What is a turtle shell?

The first turtles saw the light as much as 220 million years ago, at about the same time as the first representatives of another order of reptiles - dinosaurs. But if dinosaurs became extinct 60-70 million years ago, then most of the turtles survived and feel great to this day. These reptiles have a feature that sharply distinguishes them from other oviparous land animals. What is a tortoise shell, what is its purpose, structure and how is it used in human economic activities? Let's consider everything in order.

What is the shell

The turtle shell is represented by two parts:

  • plastron - the abdominal part;
  • carapace - the dorsal part.

Both the plastron and the carapace consist of a bone base covered from the outside with strong horny plates, or shields. The strength of the shell is simply incredible: it is able to withstand a weight two hundred times greater than the weight of its wearer! In most turtles, the plastron is covered by 16 horny shields, and the carapace has 38 protective plates. The only exceptions are leatherback turtles, whose evolution in the Triassic period (that is, shortly after the appearance of turtles as a biological order) separated from the "mainstream" of general development.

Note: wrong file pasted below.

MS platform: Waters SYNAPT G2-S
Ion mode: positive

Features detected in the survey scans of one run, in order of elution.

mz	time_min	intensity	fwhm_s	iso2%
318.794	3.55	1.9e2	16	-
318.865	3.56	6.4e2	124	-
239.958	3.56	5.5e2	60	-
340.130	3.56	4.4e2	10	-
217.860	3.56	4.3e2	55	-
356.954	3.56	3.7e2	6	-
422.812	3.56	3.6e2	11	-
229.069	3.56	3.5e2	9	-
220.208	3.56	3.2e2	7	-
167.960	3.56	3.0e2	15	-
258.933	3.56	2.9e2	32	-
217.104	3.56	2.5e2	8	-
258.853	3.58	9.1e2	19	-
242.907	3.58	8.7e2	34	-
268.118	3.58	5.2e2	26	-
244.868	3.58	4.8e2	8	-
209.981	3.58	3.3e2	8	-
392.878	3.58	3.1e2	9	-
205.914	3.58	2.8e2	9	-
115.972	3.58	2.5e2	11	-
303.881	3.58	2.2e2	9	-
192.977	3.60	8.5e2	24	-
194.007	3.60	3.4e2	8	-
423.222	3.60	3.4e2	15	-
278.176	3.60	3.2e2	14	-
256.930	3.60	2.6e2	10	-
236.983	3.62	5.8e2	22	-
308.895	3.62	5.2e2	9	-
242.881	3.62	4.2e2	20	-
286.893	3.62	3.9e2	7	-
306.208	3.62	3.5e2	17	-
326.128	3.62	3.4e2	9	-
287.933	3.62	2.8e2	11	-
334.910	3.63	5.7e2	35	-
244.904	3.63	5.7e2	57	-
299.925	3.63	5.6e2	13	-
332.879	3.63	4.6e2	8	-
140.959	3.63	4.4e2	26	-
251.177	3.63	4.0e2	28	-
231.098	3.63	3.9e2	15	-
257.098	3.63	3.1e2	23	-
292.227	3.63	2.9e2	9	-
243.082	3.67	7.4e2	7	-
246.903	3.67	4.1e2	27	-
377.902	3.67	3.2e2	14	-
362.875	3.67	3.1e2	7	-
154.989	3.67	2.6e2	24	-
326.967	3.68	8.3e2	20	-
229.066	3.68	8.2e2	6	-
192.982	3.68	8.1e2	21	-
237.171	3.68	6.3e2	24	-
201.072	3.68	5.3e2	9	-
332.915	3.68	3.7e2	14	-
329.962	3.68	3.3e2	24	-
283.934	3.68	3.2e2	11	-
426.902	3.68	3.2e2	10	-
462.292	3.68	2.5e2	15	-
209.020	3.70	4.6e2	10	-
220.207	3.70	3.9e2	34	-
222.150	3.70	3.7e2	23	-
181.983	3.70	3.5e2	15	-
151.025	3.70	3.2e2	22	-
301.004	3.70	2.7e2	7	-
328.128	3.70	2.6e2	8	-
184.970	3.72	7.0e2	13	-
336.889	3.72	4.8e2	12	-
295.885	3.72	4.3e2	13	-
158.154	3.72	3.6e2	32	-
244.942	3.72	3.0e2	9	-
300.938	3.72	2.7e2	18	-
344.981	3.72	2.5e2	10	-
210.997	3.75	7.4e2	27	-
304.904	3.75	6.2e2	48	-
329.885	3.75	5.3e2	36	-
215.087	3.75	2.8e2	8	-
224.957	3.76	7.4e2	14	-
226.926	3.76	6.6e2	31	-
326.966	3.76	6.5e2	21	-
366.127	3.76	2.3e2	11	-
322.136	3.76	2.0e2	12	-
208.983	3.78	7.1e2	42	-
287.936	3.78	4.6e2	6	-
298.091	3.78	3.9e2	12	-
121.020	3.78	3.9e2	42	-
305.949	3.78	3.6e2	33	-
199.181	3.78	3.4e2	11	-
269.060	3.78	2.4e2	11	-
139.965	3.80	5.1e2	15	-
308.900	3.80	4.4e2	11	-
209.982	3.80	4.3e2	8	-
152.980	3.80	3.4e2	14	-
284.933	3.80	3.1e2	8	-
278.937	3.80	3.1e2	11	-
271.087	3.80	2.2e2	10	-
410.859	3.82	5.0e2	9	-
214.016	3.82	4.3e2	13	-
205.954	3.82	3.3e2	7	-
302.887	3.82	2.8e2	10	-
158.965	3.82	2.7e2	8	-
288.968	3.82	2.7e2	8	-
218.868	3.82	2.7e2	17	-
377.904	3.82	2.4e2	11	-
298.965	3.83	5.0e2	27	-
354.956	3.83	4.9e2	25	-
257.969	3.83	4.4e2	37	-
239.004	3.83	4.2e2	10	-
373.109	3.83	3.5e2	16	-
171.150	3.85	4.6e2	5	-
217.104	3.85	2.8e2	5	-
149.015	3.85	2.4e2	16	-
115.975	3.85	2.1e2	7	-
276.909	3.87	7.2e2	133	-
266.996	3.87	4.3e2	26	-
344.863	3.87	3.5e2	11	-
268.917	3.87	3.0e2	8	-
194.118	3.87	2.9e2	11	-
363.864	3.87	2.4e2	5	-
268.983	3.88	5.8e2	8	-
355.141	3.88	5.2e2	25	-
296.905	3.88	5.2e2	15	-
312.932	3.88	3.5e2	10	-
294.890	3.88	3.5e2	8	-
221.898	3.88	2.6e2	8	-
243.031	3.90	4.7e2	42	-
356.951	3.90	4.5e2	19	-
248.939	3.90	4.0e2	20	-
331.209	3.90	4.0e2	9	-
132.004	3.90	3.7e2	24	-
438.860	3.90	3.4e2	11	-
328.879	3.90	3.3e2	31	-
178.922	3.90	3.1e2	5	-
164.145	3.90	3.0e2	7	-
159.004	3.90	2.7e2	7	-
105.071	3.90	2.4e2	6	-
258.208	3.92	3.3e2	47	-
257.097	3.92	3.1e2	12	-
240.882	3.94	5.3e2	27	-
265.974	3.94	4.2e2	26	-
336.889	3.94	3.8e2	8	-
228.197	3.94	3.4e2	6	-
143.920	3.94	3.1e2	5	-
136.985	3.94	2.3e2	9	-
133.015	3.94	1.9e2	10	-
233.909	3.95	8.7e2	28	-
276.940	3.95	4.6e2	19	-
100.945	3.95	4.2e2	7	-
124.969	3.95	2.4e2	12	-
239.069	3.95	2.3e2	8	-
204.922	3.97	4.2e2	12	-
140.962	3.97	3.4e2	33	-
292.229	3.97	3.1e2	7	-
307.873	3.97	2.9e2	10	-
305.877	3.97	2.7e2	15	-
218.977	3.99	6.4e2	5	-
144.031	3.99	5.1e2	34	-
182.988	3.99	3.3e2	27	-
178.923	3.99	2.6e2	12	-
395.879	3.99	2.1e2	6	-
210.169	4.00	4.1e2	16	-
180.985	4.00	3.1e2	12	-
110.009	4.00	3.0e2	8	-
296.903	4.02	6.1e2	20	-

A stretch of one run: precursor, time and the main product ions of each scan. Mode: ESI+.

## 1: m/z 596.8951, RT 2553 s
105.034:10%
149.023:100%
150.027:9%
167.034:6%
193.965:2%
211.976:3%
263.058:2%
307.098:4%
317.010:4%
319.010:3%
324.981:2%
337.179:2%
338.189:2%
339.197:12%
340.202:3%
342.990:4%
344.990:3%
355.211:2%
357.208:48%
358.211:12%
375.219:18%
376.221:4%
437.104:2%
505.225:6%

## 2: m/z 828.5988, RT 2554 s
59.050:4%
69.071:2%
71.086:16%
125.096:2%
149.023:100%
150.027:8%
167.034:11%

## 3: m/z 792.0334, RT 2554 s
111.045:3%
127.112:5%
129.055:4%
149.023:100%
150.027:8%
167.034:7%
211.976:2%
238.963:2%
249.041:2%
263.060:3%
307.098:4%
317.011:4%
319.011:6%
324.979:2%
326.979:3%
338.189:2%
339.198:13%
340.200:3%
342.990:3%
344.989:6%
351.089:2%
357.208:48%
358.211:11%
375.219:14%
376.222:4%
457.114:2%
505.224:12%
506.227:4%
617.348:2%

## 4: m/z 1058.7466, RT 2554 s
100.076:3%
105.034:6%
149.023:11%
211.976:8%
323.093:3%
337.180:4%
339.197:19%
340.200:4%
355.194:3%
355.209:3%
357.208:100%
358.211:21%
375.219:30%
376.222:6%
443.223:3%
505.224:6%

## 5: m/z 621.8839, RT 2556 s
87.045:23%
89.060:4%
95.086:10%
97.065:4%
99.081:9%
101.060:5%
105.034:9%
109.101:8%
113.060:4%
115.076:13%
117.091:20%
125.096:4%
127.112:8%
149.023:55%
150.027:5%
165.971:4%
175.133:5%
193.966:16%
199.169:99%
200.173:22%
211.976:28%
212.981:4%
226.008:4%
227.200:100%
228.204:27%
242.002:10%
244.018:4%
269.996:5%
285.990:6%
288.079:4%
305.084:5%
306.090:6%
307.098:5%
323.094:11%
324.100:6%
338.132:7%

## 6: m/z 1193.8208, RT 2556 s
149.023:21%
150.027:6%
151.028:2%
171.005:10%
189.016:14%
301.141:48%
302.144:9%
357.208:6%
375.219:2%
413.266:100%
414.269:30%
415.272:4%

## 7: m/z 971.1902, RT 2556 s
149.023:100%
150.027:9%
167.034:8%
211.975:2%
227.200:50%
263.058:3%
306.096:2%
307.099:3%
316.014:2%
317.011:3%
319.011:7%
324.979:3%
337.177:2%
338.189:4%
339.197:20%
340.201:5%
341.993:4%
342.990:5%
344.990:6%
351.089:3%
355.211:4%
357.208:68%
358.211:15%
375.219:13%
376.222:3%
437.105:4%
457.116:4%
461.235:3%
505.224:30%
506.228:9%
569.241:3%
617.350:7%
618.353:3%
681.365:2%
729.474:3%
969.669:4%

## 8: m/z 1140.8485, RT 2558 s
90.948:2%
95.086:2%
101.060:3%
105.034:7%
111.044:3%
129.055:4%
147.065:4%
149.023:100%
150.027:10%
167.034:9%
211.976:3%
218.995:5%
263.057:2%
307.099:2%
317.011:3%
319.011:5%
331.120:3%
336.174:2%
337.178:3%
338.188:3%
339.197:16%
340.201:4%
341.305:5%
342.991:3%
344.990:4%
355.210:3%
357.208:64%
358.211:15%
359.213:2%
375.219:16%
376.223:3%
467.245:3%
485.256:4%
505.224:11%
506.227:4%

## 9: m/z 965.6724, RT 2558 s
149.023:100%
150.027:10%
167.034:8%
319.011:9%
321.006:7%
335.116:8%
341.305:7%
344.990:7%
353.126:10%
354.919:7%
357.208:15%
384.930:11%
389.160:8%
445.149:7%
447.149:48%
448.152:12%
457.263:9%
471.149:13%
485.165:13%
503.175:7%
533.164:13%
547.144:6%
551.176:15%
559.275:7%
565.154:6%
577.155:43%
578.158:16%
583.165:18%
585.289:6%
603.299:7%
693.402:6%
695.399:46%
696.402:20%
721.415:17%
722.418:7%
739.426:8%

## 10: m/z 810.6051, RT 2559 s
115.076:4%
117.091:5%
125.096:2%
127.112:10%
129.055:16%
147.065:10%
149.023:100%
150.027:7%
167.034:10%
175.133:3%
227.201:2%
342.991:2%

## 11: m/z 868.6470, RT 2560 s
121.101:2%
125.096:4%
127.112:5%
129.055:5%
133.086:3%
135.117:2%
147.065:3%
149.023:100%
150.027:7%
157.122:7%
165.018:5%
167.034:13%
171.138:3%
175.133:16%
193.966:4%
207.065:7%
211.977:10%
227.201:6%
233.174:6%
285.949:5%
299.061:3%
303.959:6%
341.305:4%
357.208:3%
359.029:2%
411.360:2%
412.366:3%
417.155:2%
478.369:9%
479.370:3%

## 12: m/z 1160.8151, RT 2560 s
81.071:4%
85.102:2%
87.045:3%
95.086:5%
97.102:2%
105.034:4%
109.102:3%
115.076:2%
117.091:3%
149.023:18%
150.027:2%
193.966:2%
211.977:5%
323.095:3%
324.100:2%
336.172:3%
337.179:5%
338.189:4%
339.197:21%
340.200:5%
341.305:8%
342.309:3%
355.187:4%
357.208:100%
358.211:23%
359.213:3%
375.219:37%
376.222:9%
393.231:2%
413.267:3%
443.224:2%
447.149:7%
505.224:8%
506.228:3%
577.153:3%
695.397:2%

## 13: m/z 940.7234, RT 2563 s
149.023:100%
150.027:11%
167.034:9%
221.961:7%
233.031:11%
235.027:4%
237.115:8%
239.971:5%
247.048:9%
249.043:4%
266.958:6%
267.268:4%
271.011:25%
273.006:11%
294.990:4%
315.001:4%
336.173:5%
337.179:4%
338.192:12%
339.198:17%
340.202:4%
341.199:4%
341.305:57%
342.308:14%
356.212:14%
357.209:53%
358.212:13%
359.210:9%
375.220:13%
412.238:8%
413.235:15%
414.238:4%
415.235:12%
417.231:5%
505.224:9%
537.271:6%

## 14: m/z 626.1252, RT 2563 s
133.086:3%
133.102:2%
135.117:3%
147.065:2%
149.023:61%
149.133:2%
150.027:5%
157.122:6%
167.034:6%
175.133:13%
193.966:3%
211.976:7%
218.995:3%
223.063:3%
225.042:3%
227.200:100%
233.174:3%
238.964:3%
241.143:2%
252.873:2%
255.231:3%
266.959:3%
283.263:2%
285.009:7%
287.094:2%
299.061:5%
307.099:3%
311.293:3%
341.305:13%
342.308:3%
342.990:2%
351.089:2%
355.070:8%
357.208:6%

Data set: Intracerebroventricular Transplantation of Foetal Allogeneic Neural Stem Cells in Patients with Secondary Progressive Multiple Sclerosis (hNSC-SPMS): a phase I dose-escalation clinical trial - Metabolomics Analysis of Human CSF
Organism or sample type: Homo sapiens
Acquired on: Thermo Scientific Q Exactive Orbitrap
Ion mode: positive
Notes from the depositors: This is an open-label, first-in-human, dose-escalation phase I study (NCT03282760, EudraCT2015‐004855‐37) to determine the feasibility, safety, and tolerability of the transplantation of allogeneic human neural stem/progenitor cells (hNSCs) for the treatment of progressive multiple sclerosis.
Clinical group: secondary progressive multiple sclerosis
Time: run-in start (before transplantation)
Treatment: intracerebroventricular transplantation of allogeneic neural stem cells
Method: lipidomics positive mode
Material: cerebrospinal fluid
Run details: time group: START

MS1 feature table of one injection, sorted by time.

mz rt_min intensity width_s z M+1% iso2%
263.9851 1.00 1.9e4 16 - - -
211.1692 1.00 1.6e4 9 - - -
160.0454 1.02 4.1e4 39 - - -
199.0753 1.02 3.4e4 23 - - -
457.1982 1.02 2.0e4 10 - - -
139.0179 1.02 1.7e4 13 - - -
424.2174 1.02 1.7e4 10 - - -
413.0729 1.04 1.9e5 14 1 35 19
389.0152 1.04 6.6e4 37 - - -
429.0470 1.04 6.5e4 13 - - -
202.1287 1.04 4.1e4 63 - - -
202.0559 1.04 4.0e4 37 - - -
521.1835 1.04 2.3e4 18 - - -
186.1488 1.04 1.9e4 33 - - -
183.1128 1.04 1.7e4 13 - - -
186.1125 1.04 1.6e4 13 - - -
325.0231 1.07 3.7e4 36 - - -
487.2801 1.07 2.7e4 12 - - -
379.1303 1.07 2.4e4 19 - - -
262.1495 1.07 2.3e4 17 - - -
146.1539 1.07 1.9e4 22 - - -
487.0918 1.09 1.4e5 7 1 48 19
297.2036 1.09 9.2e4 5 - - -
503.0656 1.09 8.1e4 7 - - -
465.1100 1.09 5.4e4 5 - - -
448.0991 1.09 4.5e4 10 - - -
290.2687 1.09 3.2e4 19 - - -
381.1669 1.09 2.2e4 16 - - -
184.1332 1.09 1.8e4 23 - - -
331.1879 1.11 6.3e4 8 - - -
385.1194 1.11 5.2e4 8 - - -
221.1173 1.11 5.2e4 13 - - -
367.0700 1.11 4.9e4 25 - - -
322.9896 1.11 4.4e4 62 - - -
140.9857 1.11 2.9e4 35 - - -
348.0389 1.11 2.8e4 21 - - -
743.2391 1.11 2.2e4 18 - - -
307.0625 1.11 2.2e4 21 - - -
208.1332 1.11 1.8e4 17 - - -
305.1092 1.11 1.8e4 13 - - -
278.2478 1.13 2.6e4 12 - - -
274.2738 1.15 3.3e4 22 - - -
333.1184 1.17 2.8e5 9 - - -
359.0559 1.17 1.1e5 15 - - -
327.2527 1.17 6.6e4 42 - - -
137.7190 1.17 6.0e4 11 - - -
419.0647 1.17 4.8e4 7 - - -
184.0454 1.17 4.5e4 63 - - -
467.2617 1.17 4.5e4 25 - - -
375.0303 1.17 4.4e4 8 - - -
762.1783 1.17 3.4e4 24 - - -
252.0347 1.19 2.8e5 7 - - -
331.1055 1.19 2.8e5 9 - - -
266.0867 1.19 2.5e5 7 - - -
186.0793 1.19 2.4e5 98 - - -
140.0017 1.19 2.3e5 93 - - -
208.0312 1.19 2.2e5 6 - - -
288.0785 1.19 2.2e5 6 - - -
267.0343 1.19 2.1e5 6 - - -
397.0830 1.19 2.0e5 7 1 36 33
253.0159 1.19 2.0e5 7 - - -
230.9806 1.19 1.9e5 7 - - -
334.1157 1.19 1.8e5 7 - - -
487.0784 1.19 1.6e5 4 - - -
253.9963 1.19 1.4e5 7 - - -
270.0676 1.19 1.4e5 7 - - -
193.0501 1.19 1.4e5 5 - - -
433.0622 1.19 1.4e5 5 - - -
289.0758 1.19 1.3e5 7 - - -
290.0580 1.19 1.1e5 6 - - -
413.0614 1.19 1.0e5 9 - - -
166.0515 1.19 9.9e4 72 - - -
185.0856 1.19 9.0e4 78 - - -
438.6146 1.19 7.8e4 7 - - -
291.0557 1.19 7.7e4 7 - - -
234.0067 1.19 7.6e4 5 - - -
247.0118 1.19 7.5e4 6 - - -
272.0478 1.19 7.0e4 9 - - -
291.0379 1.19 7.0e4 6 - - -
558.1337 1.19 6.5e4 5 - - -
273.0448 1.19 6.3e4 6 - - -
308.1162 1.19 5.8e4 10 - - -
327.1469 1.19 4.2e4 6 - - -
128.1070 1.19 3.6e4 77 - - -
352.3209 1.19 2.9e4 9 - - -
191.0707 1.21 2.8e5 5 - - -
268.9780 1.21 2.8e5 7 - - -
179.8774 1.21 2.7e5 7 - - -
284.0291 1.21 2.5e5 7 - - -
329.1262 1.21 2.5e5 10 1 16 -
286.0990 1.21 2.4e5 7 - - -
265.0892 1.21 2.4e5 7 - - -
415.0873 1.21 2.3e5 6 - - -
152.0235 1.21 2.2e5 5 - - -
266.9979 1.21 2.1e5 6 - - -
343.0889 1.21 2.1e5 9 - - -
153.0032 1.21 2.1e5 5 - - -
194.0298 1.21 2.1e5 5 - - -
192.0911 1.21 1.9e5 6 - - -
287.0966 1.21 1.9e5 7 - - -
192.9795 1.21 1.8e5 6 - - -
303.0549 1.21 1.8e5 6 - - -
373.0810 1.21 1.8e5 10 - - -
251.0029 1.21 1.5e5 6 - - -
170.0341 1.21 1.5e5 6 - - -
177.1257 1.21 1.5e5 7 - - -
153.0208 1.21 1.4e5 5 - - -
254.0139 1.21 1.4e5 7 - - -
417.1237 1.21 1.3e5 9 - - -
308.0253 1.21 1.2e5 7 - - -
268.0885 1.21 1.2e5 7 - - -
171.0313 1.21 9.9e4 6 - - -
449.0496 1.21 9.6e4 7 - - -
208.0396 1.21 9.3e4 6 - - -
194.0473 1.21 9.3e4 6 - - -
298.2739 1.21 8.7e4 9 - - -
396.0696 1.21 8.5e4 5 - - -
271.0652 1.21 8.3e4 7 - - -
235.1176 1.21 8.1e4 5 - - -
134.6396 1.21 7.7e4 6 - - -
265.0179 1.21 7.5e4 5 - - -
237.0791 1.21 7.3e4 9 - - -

The bony frame of the plastron is a modified clavicle, epiphorax and ribs of the animal. In carapace, a similar role is played by the outgrowths of the pre-sacral vertebrae and the dorsal parts of the ribs. Not all representatives of this order have corneous plates on top of the bone base. For example, a whole superfamily of the shieldless turtles received the name due to the absence of this trait.

Does turtle shell save?

It is clear that the high strength of the shell helps the turtle to defend against enemies with its help. How effective is this protection? The technology of hunting and eating turtles has been worked out very well in land animals and birds. Flying predators, which with the help of their beak and claws, cannot cope with a hard shell, do this: they lift the turtle into the air and throw it from a great height on stones, and after the protective shell breaks, they eat the prey. There is evidence that, for example, foxes act in a similar way: not being able to fly, they throw the turtle off the cliff onto the rocky ground, and the South American jaguar simply picks out the reptile from the shell with its long claws, without gnawing it.

For the inhabitants of the underwater world, everything is even simpler: a white shark easily bites through the shell of a sea turtle. And the harsh Nile crocodiles, although they are not able to gnaw through the bone plates, do not particularly complex from this. They simply swallow the turtles whole, and then the digestive system works.